futureheadsThe Topman CTRL tour arrived in Liverpool this week, taking over the Hold in the Shipping Forecast. Headliners The Futureheads handpicked their support, choosing local heroes Hot Club de Paris and their North Eastern neighbours Frankie and the Heartstrings to provide warm up.

We caught up with the Barry Hyde, the lead singer of The Futureheads, before their set to ask him about celebrating 10 years of the band, what it was like to branch out from a major label to go it alone and the burning question of the moment; who is going to win The X Factor…

This is the 10th year of The Futureheads, which is a big anniversary in anyone’s eyes. How do you plan to celebrate reaching this milestone?

Well on December the 23rd, it’s ten years since our first gig so to mark the occasion we’re going to do a gig! It’s at the Academy in Newcastle and it’s going to be called Futurefest, we’re taking over the two rooms and holding a North Eastern version of All Tomorrow’s Parties. Frankie and the Heartstrings are playing, as well as The Generals, Little Comets… it’s just going to be a massive Tyne and Wear shindig, we’re good mates with the bands we’ve invited to play so I’m really looking forward to it.

The Futureheads sound is often described as post-punk, so it’s quite surprising that one of your most famous tracks is a cover of Kate Bush’s ‘Hounds of Love’. What spurred you to cover this song?

Well, we love Kate Bush. But the reason we did that song was because our first ever tour was of German squats, we were touring with a band called Milky Wimpshake. For the tour Jaff our bass player made a mixtape which was in alphabetical order, the first song was by ACDC and the Kate Bush song was the second one on there. The tape was on pretty much constantly and ‘Hounds of Love’ came on we’d all be asking the driver to turn it up, everyone just fell in love with this song. Then I heard the bass player from the other band say that she wanted to cover it and I thought “not if I get there first!”. So as soon as we finished the tour we went home, put that song on, changed the key and did an arrangement of it. We played it at a gig that weekend and the rest is history really…

In 2006 you left a major record label and set up Nul Records, releasing on your own label. What was the impetus behind doing this and what’s the biggest difference since?

The reason we set up Nul Records is because in the modern era it’s very possible to become completely independent. We weren’t happy with Warner Bros, we signed a worldwide deal with them and we were comfortable with how things were progressing in the UK but for the rest of the world it felt like there were people behind the scenes who weren’t particularly interested in the band and didn’t really know what to do with us, which left us feeling disillusioned.

The main difference is that we don’t have as much money. Major record labels have a lot of money to play with, it takes a fair amount of cash to promote an album. So when you strike out on your own you have to be more aware of the financial limitations, which isn’t necessarily the case when you’re under the wing of one of the big players. However there are many plusses to it, for one, we own the copyright to our music. When we set up Nul Records, the first record we put out was ‘The Beginning of the Twist’ and seeing our label printed on the vinyl was an awesome feeling.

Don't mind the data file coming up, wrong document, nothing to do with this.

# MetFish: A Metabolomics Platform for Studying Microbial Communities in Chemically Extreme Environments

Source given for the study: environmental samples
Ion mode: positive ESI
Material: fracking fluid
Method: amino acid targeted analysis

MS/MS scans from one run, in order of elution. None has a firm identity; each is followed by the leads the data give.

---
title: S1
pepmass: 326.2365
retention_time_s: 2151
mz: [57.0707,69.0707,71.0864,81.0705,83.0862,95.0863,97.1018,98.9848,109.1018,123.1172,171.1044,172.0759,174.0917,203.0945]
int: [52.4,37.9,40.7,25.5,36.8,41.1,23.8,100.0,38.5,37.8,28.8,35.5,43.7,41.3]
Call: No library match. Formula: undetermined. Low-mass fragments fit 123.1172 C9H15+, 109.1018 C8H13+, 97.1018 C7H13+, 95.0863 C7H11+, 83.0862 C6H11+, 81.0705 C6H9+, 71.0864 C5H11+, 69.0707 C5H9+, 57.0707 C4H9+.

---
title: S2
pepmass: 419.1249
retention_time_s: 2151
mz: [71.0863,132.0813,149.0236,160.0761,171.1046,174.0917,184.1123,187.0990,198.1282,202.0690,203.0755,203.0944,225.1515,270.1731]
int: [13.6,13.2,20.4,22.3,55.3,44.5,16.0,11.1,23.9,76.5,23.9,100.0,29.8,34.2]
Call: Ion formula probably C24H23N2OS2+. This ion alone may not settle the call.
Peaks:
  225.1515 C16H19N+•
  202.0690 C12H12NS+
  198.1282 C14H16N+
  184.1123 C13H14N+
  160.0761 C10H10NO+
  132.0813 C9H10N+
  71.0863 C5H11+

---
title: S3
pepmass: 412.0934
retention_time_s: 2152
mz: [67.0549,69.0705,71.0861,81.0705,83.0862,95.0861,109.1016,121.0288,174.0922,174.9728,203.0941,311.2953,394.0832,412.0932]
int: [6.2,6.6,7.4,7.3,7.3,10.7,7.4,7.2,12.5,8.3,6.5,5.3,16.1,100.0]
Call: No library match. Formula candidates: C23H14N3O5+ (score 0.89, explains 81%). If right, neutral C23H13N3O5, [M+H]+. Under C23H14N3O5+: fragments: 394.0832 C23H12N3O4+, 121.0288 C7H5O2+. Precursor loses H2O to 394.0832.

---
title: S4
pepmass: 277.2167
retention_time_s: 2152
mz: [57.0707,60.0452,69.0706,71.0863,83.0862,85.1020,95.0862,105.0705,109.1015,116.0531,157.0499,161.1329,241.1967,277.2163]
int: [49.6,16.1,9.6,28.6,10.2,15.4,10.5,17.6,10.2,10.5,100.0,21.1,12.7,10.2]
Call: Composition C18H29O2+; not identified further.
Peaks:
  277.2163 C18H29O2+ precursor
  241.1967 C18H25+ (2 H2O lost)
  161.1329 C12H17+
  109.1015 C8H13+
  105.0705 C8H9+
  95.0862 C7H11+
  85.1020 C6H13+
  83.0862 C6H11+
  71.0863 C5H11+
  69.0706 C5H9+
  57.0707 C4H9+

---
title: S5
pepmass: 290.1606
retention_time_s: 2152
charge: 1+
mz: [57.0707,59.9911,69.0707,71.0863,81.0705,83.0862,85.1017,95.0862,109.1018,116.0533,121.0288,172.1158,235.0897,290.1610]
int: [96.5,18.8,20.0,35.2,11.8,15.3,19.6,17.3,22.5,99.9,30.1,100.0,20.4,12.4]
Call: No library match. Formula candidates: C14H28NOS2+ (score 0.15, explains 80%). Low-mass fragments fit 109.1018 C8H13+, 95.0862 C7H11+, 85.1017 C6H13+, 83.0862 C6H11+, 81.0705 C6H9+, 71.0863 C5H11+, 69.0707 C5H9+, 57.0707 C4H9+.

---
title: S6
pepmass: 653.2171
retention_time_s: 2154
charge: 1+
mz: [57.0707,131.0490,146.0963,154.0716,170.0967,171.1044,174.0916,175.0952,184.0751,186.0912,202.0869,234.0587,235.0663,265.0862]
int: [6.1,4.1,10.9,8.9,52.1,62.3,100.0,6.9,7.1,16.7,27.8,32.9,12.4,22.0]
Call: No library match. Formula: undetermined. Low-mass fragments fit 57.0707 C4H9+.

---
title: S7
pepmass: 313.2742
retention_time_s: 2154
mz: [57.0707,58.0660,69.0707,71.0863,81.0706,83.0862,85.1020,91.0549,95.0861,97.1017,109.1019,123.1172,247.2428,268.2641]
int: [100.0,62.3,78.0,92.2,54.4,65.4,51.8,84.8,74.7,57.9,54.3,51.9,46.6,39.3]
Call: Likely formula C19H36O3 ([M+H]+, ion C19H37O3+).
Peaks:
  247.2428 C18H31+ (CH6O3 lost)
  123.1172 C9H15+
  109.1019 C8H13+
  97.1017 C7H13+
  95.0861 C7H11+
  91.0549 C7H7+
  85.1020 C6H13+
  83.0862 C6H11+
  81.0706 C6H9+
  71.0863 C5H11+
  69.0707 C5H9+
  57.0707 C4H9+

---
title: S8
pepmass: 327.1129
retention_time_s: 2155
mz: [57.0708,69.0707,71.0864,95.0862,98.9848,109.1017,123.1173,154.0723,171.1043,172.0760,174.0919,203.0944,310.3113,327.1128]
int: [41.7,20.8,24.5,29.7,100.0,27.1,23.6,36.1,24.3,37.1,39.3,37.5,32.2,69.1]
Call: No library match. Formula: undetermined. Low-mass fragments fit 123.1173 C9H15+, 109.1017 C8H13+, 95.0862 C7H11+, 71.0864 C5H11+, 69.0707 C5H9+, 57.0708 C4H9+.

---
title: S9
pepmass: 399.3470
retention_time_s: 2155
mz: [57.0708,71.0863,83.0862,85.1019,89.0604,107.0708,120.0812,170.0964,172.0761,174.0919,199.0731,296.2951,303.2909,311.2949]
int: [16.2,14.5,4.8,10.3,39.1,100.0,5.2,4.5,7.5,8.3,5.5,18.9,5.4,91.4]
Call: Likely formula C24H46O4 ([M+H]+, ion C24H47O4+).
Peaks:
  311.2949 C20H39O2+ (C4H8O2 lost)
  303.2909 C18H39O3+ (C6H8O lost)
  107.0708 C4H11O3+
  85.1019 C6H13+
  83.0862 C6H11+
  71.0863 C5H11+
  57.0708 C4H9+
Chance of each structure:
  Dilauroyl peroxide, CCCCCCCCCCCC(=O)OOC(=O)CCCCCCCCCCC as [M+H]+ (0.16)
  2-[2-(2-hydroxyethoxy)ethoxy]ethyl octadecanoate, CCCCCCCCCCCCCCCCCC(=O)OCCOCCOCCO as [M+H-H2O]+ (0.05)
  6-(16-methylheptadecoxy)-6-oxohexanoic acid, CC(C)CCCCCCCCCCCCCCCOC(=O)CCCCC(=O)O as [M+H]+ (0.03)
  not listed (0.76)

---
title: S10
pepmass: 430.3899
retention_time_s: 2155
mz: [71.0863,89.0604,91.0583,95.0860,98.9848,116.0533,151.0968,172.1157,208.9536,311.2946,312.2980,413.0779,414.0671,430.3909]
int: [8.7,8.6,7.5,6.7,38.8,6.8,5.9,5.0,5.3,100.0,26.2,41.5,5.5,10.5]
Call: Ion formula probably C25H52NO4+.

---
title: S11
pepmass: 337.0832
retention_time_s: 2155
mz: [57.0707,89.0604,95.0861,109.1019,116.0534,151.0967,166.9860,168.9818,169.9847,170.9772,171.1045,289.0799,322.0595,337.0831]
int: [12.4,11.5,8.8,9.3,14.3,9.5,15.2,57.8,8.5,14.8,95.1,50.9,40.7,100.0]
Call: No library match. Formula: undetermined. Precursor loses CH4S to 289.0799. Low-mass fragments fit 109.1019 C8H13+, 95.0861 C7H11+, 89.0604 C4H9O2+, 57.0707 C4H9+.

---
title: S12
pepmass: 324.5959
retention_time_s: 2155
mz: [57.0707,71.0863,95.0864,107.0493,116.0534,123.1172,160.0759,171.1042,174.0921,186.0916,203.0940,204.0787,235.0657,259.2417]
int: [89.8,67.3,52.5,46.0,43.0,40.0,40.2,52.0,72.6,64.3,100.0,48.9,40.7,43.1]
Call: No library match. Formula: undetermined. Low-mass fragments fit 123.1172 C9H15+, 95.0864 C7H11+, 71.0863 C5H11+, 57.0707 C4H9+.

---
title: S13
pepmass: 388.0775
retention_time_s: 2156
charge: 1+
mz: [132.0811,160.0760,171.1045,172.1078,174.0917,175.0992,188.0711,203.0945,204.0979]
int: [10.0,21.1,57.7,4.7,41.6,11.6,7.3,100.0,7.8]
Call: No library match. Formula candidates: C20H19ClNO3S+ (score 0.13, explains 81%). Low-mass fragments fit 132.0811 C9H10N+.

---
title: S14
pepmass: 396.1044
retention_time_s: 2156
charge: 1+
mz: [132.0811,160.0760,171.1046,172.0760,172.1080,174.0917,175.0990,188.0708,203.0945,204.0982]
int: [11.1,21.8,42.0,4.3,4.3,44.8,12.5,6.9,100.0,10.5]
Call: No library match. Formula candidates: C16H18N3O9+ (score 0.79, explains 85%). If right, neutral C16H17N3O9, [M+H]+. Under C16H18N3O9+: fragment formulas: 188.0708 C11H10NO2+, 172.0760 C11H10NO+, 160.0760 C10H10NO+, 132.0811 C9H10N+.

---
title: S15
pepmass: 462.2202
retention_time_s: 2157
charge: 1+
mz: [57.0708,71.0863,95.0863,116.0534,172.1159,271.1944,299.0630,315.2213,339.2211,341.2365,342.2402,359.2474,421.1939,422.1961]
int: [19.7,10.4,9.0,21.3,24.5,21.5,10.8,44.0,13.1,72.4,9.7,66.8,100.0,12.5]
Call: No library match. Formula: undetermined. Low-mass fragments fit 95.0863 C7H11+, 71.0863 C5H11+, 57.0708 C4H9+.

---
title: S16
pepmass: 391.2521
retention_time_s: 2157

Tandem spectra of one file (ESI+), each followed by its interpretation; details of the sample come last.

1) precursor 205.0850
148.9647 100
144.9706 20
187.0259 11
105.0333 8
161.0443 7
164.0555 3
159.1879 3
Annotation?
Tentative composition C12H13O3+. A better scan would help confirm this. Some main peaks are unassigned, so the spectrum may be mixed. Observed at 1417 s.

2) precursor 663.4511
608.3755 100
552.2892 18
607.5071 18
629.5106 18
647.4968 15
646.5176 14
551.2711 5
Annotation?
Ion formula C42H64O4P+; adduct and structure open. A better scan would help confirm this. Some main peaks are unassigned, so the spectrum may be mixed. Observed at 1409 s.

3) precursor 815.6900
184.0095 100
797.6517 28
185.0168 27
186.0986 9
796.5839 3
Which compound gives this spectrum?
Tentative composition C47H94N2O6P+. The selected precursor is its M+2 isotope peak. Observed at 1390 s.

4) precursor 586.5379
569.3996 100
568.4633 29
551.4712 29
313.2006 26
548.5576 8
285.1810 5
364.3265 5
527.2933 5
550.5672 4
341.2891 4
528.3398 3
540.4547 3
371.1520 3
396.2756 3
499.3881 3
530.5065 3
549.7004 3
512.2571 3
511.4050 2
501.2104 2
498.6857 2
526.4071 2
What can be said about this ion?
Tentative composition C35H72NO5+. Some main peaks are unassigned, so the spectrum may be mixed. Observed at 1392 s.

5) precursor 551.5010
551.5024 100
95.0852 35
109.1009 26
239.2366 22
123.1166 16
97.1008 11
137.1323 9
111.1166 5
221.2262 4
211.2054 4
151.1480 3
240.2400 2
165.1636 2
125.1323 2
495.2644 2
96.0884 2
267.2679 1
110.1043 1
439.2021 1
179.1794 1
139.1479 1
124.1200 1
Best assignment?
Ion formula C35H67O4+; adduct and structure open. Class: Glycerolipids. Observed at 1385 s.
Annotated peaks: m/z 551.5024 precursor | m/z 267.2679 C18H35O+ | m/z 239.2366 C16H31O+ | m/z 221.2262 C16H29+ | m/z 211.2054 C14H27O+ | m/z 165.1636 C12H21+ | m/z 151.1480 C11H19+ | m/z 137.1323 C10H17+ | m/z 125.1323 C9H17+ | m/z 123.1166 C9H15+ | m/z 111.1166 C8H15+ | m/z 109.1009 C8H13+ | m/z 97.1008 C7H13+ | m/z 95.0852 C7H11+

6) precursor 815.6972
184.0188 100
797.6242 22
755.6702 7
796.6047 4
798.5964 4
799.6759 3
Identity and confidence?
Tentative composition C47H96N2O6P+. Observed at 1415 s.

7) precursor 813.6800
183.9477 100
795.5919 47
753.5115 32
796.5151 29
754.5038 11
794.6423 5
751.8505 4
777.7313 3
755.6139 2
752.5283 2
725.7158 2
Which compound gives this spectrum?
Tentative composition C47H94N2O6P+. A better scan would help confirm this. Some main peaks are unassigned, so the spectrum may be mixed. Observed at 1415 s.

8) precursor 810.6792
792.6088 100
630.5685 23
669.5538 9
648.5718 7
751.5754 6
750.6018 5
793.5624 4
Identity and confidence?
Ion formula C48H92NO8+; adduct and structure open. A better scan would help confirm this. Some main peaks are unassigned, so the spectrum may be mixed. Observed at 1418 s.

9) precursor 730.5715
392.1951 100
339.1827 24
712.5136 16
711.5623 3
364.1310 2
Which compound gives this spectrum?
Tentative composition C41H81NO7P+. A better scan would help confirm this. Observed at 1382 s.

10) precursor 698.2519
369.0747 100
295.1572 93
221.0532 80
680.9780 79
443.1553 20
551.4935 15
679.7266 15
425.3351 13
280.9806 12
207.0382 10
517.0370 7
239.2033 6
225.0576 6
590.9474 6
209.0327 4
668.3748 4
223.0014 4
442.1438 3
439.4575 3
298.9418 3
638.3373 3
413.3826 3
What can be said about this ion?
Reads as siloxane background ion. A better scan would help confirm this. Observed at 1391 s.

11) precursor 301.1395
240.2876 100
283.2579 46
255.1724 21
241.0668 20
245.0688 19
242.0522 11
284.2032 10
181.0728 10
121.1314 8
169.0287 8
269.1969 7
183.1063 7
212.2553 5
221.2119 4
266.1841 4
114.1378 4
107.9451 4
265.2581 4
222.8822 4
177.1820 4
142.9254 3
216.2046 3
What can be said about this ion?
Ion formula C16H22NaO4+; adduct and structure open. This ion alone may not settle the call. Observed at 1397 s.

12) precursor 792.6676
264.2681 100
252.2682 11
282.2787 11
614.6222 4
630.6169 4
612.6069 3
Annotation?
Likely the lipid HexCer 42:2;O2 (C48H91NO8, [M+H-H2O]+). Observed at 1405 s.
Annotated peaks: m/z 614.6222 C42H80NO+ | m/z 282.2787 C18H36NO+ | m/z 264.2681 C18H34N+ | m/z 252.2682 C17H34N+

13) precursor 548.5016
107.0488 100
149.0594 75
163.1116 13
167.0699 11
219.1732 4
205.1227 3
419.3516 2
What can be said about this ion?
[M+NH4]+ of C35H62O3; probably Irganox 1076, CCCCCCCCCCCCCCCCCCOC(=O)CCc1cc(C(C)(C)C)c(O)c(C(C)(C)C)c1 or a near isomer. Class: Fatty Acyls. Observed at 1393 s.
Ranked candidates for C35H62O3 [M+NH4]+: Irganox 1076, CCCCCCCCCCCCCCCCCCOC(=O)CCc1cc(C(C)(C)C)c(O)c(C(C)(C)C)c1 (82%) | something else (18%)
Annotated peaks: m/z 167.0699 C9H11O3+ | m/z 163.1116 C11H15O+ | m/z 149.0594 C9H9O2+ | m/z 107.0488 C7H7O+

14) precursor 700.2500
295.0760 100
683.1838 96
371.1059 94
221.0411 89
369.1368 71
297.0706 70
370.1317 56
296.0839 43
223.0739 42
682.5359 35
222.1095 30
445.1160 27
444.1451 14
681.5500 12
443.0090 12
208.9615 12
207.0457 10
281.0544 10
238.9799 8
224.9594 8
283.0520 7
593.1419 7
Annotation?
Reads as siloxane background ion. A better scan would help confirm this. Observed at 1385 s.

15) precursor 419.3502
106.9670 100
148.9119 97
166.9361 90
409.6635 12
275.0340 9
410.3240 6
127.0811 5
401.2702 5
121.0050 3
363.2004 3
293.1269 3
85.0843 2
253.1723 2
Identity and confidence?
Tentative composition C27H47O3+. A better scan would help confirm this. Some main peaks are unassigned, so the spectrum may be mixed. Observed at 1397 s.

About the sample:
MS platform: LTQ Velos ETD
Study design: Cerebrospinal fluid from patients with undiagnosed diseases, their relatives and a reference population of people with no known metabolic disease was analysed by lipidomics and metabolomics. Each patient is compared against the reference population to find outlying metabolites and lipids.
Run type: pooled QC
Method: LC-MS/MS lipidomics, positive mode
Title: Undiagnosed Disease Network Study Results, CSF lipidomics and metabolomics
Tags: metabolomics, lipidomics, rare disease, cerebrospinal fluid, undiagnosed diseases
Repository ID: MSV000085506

Would you say that it’s the internet that’s the main reason it’s made setting up on your own more possible?

Oh definitely, the internet has come along and it’s changed the game. The major labels can’t keep up, it’s too cumbersome for them to control. The internet allows you to set up on your own and get into the nooks and crannys, to integrate yourself within it. You can move a lot quicker because you’ve got fewer people working on the record and those people that are, are the right people.

Topical question now. It’s X Factor finals weekend. Who do you think will win it? Do you care?

My wife watches The X Factor, my mam and my nana watch it. I hate it, my brother hates it, my dad and my friends hate it… at risk of sounding sexist I think it’s a bit of a girl thing. Which is fine! But I think we’d live in a better country if all the people who watch X Factor put their minds to something else; we’d have a better existence. Simon Cowell seems to have become so rich that he looks like an alien, it’s like he can’t contain himself anymore.

You’re releasing a Christmas song (‘Christmas Was Better In The 80’s’). Are you going to try and get the Christmas No. 1?

No, I’ve just always wanted to write a Christmas song. I actually wrote the song earlier this year in Spring, I sat down at my piano and started to try melodies out. It’s about how whatever decade you were born in, Christmas always seems to be better than it is now. It’s essentially about the magic of childhood.

You chose the other bands on the bill tonight, why those two bands in particular?

Hot Club de Paris are a great three piece band who sound very British, really into their three part harmonies. Frankie and the Heartstrings are local lads for me, they come from my hometown and they’re good friends of ours. We were the last band who broke out of Sunderland and I think they’ll be the next from our region to get the spotlight.

So what does 2011 hold for The Futureheads?

I’m going to write the soundtrack for a short film that’s currently in production. As well as that we’re recording two albums, an acapella album that we’ve asked our fans to nominate tracks they’d like us to cover on it and the other will be our sixth studio album. It sounds like we’ll be busy but we’ll be at home and writing a lot so it’s all good.